Colorado State University ROTC celebrates 100 years of service in 2016.
In honor of the 100th year anniversary, ROTC will be celebrating in various ways throughout the year. So far, the ROTC celebrated by having a military appreciation day at the CSU football game on Sept. 10.
At half time, ROTC troops had a ceremony on the field.
“ROTC troops (went) on to the field and had a narrator give a history of the ROTC and CSU’s history, including when women were allowed to join,” said Adelaide Efird, sophomore business major. “The new recruits were sworn in and the band played patriotic songs while the dancers danced to the songs.”
The football game was one of the many ways that the ROTC will be celebrating this year.
The Border War is a football game against the CSU Rams and Wyoming Cowboys. The two teams began playing each other in 1899 and is a big tradition not just for the football players but for the ROTC at both Colorado State University and Wyoming.
In 1968, a bronze boot trophy was awarded to the winner of the game and continues every year. The boot symbolizes the ones worn by CSU ROTC leader, Captain Dan J. Romero, during the Vietnam War.
Every year, the visiting team’s ROTC members deliver the football for the game at the Wyoming and Colorado border. The home team’s ROTC members take the football and run it to the stadium that the game will be played at. The trophy is protected and guarded by last year’s winning team’s ROTC members.
This year, CSU’s ROTC members will be protecting the trophy that the won last year against Wyoming. CSU’S ROTC will be able to celebrate their 100th year anniversary during the Border War game since the game will be held at CSU.
Before it was called ROTC, CSU created a drill team with Charles Ingersoll, a Civil war veteran and president of CSU, in order to allow students to gain military training and experiences while attending college.
Later on, this turned into the Reserve Officers’ Training Corps (ROTC) at Colorado State University. The ROTC was established in 1916 under the National Defense Act due to World War I.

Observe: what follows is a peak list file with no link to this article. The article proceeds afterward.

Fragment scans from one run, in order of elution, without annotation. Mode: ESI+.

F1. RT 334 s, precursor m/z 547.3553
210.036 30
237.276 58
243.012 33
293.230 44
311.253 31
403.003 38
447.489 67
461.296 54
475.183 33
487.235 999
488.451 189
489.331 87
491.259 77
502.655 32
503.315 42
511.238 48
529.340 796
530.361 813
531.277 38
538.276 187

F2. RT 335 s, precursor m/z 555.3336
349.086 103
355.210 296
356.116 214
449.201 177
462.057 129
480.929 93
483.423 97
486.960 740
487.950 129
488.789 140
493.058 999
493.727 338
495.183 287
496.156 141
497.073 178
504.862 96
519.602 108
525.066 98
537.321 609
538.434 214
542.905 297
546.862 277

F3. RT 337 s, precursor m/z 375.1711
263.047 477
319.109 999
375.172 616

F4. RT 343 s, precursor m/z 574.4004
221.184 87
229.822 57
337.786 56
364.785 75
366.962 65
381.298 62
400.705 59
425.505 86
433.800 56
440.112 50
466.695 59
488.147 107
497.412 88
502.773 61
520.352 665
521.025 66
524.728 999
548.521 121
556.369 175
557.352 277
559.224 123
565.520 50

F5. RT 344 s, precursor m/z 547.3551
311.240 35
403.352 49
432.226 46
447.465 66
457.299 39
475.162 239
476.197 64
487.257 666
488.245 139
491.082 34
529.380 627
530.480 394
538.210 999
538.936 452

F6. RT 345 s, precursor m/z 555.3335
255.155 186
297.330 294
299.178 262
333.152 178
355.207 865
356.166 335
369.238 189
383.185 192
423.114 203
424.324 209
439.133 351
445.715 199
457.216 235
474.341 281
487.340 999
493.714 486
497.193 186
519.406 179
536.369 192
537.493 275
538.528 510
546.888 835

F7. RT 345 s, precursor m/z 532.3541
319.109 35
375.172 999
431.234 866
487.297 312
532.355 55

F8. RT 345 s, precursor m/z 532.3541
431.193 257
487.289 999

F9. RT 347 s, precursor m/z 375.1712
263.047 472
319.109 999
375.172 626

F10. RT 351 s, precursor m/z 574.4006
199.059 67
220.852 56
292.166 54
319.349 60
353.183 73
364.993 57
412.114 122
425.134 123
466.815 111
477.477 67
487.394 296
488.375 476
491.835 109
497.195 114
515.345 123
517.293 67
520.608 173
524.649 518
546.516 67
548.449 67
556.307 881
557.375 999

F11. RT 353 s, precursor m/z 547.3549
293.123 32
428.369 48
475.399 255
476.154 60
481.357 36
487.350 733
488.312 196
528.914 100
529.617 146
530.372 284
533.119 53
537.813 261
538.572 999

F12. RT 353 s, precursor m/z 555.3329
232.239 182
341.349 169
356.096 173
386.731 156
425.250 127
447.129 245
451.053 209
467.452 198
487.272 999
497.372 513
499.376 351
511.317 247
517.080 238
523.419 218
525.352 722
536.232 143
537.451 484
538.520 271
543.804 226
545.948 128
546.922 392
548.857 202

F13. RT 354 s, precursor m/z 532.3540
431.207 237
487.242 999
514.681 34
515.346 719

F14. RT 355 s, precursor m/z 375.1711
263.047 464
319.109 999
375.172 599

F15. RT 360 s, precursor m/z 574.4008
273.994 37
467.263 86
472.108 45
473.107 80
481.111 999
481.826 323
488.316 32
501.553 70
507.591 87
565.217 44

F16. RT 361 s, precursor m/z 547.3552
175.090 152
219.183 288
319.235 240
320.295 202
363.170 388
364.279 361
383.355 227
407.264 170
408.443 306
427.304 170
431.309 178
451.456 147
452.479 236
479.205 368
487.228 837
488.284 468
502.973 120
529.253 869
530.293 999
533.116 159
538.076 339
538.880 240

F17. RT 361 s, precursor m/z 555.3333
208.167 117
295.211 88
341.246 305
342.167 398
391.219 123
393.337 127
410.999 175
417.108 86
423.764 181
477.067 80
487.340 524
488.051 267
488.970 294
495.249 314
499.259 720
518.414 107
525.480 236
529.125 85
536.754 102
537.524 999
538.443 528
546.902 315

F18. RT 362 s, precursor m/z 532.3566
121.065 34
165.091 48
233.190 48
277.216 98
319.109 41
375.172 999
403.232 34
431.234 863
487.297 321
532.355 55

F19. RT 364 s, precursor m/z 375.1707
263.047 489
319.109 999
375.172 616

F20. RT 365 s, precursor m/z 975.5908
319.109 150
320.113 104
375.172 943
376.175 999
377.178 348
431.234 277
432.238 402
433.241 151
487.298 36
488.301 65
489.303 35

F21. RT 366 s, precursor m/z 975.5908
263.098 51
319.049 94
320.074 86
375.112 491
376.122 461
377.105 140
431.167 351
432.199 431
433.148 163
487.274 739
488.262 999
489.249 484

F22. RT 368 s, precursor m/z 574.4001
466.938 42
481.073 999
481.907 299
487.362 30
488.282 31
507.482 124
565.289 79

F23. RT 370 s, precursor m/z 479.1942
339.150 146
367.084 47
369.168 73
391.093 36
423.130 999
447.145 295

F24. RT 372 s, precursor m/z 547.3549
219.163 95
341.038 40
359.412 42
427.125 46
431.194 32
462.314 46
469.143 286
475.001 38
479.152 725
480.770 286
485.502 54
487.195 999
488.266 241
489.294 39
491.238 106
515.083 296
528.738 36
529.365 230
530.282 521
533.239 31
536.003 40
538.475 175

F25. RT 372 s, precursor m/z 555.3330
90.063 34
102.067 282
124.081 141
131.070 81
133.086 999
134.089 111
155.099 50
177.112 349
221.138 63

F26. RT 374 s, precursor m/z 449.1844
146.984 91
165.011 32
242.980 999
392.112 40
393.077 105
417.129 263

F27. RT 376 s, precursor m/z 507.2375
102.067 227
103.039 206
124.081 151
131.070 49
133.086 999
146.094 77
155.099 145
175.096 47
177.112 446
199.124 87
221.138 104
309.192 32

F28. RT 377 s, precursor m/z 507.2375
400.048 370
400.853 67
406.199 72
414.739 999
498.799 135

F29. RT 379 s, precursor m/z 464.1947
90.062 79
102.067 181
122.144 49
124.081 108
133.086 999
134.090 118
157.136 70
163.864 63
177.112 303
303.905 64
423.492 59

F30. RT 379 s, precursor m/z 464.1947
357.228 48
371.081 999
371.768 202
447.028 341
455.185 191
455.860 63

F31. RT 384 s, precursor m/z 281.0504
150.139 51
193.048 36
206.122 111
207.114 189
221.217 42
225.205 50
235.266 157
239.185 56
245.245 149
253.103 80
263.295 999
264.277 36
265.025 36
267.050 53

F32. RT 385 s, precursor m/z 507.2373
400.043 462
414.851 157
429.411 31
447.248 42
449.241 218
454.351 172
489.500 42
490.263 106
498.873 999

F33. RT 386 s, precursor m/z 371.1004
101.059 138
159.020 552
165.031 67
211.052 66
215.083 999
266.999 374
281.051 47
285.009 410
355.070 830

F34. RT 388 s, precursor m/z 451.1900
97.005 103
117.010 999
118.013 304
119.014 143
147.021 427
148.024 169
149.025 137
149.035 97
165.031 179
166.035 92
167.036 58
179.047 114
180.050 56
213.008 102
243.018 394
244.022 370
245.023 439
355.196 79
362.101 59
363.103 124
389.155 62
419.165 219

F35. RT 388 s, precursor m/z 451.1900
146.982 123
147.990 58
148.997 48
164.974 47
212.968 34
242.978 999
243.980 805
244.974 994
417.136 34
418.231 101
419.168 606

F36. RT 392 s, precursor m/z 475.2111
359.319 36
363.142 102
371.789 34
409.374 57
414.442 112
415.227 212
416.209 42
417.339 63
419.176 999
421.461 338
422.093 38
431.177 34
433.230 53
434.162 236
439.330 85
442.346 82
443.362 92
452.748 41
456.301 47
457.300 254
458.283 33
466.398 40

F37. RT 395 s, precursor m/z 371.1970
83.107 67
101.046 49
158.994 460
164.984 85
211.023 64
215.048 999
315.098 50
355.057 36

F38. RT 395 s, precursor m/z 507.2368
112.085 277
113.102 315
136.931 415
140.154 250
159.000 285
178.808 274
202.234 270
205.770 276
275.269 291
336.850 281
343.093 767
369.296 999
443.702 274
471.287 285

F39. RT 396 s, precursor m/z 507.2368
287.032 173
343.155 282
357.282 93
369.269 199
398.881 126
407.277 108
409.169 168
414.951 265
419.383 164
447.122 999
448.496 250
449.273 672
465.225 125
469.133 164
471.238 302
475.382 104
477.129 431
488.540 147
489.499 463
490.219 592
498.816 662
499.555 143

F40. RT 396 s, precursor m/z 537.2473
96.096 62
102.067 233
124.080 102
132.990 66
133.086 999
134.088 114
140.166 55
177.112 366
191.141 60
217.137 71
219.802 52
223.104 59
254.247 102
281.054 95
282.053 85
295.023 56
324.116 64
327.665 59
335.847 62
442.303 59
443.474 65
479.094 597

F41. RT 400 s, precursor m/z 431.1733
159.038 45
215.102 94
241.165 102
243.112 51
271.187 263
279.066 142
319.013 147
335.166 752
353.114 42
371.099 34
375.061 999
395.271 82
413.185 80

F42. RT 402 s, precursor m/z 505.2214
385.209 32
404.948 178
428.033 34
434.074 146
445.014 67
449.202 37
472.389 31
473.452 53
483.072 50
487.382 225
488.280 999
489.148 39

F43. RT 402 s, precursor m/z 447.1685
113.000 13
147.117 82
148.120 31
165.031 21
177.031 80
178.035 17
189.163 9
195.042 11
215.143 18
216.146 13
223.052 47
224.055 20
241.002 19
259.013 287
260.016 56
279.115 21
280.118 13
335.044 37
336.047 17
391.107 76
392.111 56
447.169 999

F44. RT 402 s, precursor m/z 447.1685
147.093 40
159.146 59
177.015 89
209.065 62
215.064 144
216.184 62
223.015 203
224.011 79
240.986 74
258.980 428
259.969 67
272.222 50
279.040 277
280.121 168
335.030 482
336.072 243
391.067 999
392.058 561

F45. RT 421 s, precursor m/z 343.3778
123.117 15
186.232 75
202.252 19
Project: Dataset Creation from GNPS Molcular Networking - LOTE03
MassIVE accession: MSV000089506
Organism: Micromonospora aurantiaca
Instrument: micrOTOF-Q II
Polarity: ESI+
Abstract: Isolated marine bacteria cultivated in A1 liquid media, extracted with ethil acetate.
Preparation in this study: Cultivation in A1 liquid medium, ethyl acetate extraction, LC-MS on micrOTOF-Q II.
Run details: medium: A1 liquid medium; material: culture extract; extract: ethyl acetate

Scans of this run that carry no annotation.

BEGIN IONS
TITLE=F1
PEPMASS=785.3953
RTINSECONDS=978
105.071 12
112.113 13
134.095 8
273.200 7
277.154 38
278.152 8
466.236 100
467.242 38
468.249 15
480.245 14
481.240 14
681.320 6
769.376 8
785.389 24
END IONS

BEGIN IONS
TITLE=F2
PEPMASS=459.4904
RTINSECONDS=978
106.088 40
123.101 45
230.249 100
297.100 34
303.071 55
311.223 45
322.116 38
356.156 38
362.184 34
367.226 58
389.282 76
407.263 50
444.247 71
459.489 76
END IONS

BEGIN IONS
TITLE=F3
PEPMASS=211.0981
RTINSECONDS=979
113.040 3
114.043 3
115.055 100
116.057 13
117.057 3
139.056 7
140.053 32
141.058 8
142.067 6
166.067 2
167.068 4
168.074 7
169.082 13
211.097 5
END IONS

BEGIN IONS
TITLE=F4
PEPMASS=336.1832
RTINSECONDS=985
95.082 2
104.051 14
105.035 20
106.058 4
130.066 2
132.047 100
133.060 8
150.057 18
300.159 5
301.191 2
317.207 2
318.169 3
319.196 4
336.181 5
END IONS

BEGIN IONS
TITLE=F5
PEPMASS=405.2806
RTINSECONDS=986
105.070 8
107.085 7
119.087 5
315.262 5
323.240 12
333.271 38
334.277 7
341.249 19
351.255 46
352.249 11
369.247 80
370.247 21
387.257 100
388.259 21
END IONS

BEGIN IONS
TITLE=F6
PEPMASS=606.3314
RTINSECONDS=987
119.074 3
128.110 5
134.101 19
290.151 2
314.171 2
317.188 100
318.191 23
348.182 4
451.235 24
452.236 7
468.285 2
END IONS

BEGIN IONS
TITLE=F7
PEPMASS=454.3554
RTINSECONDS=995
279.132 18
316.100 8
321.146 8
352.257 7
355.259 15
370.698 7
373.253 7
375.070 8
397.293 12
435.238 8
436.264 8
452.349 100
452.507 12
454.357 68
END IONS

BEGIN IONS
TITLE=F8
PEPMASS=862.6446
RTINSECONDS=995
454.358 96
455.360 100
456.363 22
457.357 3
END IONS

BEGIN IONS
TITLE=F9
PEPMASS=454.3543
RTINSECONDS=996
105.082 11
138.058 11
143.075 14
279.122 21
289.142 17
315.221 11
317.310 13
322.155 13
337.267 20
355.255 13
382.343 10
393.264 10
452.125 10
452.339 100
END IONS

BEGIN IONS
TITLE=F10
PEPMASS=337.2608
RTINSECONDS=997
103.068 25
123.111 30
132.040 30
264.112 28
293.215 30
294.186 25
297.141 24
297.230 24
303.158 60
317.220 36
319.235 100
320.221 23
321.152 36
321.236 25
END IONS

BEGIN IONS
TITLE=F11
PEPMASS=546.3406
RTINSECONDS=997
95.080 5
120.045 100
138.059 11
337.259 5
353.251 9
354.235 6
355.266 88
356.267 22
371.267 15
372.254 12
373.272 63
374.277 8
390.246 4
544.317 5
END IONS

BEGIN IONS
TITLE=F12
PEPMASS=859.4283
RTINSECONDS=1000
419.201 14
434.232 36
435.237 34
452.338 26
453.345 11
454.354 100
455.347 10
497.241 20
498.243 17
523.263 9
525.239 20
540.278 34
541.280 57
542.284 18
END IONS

Cadets were introduced in 1927 which helped increased the number of people joining at the time. Cadets were chosen to honor and represent companies and battalions (Colorado State University).
CSU’s ROTC program included a man named General Lewis Walt. After graduating in 1936, he continued to the military and received the honor to be the assistant commandant of the Marines and chief of Naval Forces during the Vietnam War.
In 1946, President Eisenhower signed an order that created two ROTC programs. ROTC separated into two programs, Air Force and Army. This made CSU one of the first in the nation to have an Air Force ROTC program.
At the time, CSU required all male freshmen to join the ROTC. This changed in 1962 when the University made the program voluntary and remains that way today. Women were not allowed to join ROTC until 1969.
There are 400 cadets currently in both the ROTC programs. ROTC has and continues to attend every sports game at Moby Arena and Hughes Stadium to honor America during the National Anthem. Also, ROTC fires the cannon when the CSU football team gets a touchdown.
“The purpose of the program (ROTC) is to train future leaders of the army,” says current ROTC trooper Hayden Kessler. “It’s a great way to help with tuition costs if you want to be in the military after college.”
Hayden Kessler joined ROTC because it’s a good compromise between his decision to attend the military or college first. He has been attending college and been apart of the ROTC for little over a year now and says “it is very beneficial.”
Collegian reporter Katie Linenberger can be reached at firstname.lastname@example.org or on Twitter @klinen15.